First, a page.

A method of measuring impedance of surface-mounted electronic component 1 with using impedance measuring device 1001 will be described below. FIGS. 5A and 5B are a cross-sectional view and a side view of essential parts of impedance measuring device 1001 during measurement, respectively.

First, surface-mounted electronic component 1 is mounted on anisotropic conductive sheet 6, while being placed in through-hole 2A of positing member 2 provided on anisotropic conductive sheet 6.

Then, as shown in FIGS. 5A and 5B, surface-mounted electronic component 1 is pressed with pressing member 3 in direction D1 with a predetermined pressure. Upon being pressed, anisotropic conductive sheet 6 (elastic sheet 14) deforms elastically to contact external terminals 8A and 8B and contact surfaces 110A to 110D of measuring probes 10A to 10D.

As shown in FIG. 5A, conductive wires 15 incline further in direction D2 crossing direction D3 according to the deformation of anisotropic conductive sheet 6 (elastic sheet 14). As shown in FIG. 5B, the inclining of conductive wires in direction D3 is smaller than the inclining of the wires in direction D2. External terminal 8A is electrically connected to contact surfaces 110A and 110B via conductive wires 15 and contacts 16A and 16B. External terminal 8B is electrically connected to contact surfaces 110C and 110D via conductive wires 15 and contacts 16A and 16B. External terminal 8A is not electrically connected to contact surface 110C or 110D. External terminal 8B is not electrically connected to contact surface 110A or 110B.

Conductive wires 15 penetrating in thickness direction D4 allows anisotropic conductive sheet 6 to have a small loss at high frequencies of anisotropic conductive sheet 6, and accordingly enables the impedance of surface-mounted electronic component 1 to be measured accurately even if the impedance is low.

Conductive wires 15 incline according to the deformation of pressed elastic sheet 14, and thereby, allows external terminals 8A and 8B to be electrically connected stably to measuring probes 10A and 10B even when external terminals 8A and 8B have variations in processing or even when external terminals 8A and 8B incline due to the inclining of surface-mounted electronic component 1.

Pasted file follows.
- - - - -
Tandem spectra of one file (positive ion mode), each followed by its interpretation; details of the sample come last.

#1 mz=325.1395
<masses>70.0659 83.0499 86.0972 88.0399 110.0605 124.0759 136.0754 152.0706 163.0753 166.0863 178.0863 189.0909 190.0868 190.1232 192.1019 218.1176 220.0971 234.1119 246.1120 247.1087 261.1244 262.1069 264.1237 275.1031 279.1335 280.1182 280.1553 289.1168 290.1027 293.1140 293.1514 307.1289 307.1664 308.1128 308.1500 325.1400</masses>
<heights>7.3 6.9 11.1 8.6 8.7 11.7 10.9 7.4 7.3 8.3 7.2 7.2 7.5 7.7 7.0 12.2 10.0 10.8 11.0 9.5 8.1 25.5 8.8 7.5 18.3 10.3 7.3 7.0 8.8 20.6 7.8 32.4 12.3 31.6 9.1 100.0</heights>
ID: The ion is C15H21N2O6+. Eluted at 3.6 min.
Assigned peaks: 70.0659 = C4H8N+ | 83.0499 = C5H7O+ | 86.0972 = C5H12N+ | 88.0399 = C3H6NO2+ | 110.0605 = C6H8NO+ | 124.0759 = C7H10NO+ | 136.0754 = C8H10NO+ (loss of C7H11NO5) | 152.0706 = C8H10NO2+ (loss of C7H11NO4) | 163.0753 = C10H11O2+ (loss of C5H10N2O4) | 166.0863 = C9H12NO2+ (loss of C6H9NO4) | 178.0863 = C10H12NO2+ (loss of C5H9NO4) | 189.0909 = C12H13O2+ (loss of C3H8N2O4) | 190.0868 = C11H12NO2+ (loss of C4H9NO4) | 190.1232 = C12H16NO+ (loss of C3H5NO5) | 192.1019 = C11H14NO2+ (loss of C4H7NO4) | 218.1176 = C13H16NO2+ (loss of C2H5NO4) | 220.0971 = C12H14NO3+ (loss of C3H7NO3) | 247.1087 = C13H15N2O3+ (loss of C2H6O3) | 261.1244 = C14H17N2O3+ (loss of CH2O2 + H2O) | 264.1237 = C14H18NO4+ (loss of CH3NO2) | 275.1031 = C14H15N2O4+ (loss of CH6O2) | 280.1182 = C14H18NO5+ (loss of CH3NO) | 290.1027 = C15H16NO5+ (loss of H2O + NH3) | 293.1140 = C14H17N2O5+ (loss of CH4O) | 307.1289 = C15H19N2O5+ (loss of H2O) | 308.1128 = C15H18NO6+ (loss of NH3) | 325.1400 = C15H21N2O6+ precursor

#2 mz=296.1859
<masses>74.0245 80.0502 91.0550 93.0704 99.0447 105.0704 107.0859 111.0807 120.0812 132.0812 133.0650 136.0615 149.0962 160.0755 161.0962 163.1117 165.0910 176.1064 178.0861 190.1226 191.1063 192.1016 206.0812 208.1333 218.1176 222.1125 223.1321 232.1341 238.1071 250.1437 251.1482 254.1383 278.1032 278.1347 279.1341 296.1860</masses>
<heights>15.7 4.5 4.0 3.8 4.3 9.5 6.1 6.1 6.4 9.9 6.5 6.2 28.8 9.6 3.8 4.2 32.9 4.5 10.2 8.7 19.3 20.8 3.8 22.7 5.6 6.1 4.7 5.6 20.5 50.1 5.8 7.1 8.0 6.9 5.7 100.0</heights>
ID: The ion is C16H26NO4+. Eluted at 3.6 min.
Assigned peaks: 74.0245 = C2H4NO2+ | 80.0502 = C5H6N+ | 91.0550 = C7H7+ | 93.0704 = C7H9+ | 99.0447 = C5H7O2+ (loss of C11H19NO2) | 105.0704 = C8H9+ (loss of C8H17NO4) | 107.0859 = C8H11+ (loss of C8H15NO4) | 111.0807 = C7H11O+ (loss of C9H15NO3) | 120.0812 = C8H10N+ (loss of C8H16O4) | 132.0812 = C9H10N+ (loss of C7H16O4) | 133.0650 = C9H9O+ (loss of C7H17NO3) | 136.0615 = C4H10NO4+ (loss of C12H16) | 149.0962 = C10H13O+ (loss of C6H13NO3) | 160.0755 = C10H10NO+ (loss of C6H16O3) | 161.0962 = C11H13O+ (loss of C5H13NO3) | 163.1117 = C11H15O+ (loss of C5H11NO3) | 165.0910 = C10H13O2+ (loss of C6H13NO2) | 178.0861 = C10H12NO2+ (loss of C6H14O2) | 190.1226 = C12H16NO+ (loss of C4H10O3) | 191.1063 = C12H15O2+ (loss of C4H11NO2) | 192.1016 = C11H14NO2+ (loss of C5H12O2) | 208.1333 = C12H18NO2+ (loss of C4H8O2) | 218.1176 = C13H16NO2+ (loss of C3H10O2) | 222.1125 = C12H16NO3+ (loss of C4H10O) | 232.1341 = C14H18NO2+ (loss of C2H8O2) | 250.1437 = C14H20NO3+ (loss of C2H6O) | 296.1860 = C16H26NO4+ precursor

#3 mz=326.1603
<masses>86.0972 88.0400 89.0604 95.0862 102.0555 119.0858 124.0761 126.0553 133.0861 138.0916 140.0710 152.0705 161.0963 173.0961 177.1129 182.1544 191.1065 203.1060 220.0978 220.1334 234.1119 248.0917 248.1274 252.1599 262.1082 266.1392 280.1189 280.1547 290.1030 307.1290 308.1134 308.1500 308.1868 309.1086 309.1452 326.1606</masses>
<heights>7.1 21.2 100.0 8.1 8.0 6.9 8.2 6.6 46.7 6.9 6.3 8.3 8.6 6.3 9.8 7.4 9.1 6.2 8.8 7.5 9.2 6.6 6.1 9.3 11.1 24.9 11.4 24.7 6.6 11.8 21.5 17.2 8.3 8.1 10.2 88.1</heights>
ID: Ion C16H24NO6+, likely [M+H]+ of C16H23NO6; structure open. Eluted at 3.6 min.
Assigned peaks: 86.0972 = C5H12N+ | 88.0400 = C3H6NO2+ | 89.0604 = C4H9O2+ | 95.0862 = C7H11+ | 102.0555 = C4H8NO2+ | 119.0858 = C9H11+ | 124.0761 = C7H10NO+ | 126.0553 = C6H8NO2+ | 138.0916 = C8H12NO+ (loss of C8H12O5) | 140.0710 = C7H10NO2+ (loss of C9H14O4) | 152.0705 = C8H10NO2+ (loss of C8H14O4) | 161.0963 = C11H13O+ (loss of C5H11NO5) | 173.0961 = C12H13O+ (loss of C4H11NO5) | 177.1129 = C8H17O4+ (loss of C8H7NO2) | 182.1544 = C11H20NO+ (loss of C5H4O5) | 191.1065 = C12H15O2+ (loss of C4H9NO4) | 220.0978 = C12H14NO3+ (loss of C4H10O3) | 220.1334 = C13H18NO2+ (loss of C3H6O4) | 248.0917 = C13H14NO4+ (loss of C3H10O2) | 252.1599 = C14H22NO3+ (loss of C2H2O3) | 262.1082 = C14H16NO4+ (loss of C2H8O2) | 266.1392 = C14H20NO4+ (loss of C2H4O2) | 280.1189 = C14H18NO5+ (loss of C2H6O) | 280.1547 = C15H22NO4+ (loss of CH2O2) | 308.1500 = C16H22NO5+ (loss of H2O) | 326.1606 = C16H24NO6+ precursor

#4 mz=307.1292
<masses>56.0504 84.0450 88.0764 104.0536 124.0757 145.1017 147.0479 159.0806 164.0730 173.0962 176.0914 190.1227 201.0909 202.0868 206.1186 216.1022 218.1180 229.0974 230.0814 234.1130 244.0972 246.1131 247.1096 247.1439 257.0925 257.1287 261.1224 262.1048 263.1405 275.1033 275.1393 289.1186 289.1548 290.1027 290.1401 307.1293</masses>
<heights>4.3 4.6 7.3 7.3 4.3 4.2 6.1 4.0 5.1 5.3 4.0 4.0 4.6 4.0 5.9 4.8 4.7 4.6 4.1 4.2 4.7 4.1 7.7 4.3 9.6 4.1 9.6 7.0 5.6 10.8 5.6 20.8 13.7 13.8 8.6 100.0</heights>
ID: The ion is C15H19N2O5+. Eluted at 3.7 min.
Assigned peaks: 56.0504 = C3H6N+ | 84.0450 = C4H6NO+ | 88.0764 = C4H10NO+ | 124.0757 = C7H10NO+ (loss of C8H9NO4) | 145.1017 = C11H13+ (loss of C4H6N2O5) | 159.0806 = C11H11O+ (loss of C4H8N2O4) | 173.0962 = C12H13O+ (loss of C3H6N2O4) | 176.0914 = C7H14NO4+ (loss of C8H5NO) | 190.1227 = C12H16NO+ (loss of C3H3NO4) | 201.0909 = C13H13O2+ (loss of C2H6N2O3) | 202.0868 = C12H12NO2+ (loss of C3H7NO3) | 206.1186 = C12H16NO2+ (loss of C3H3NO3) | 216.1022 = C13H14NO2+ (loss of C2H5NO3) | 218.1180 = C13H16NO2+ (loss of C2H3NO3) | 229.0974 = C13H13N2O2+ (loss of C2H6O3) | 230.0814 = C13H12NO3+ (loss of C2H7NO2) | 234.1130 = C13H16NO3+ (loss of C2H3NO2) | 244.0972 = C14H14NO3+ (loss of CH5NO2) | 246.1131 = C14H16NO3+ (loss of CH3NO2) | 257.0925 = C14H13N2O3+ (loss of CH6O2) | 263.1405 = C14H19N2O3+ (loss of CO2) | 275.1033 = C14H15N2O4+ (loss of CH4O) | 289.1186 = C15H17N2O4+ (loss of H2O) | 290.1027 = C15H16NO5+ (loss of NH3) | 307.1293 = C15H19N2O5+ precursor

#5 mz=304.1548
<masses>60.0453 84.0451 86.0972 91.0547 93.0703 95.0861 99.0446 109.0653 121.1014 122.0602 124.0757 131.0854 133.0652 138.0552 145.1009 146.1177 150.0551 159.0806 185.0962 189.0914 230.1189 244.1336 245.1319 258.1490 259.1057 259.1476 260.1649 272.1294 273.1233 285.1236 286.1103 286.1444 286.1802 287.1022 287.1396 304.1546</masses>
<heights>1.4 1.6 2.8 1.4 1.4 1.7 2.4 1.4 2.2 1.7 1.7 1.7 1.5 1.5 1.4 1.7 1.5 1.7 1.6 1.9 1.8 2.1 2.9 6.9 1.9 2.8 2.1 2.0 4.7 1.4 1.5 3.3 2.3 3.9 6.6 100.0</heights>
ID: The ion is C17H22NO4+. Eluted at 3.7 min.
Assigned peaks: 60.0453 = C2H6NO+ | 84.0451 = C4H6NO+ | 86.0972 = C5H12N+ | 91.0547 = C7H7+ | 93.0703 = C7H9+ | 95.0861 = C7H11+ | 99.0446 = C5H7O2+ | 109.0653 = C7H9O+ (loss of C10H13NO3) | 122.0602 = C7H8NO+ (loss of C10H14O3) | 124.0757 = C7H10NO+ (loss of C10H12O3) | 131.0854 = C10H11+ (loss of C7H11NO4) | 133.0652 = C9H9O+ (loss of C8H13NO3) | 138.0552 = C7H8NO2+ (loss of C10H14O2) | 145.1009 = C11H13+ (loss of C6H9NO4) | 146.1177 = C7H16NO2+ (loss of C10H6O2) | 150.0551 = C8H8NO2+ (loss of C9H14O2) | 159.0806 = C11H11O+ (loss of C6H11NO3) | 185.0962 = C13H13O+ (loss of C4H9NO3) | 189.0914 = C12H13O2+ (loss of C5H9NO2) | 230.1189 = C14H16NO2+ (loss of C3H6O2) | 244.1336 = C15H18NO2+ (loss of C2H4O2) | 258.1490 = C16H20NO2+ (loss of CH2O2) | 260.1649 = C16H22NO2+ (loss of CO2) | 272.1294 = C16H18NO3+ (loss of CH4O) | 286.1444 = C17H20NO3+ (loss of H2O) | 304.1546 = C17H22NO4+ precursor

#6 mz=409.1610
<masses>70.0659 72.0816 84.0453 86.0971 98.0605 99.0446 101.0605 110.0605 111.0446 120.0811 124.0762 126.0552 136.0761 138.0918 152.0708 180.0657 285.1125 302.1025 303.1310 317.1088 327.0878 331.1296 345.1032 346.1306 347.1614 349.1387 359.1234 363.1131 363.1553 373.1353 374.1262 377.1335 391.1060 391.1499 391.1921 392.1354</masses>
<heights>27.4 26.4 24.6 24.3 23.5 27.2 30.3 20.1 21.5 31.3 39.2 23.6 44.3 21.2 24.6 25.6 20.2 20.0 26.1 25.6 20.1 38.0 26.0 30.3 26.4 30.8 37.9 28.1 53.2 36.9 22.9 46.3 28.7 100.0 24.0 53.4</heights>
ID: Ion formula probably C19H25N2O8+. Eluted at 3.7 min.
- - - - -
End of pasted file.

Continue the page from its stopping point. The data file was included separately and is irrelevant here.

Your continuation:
Measuring probes 5A and 5B are connected to external terminals 8A and 8B, respectively. Conductive wires 15 are inclines more in direction D2 crossing direction D3 than in direction D3, accordingly preventing measuring probe 5A from being connected electrically to external terminal 8B and preventing measuring probe 5B from being connected electrically to external terminal 8A.

A surface-mounted solid electrolytic capacitor as the surface-mounted electronic component 1 has a resonant frequency ranging from 100 kHz to 10 MHz and an impedance of several milli-ohms at the resonant frequency. A balanced-bridge type impedance analyzer as impedance measuring apparatus 13 can measure such a low impedance of the surface-mounted solid electrolytic capacitor accurately.

Exemplary Embodiment 2

FIG. 6 is a cross-sectional view of an essential part of impedance measuring device 2001 according to Exemplary Embodiment 2 of the present invention. In FIG. 6, components similar to those of impedance measuring device 1001 shown in FIG. 1 according to Embodiment 1 are denoted by the same reference numerals, and their description will be omitted. Impedance measuring device 2001 according to Embodiment 2 includes pressing member 17A instead of pressing member 3 of impedance measuring device 1001 shown in FIG. 1 according to Embodiment 1.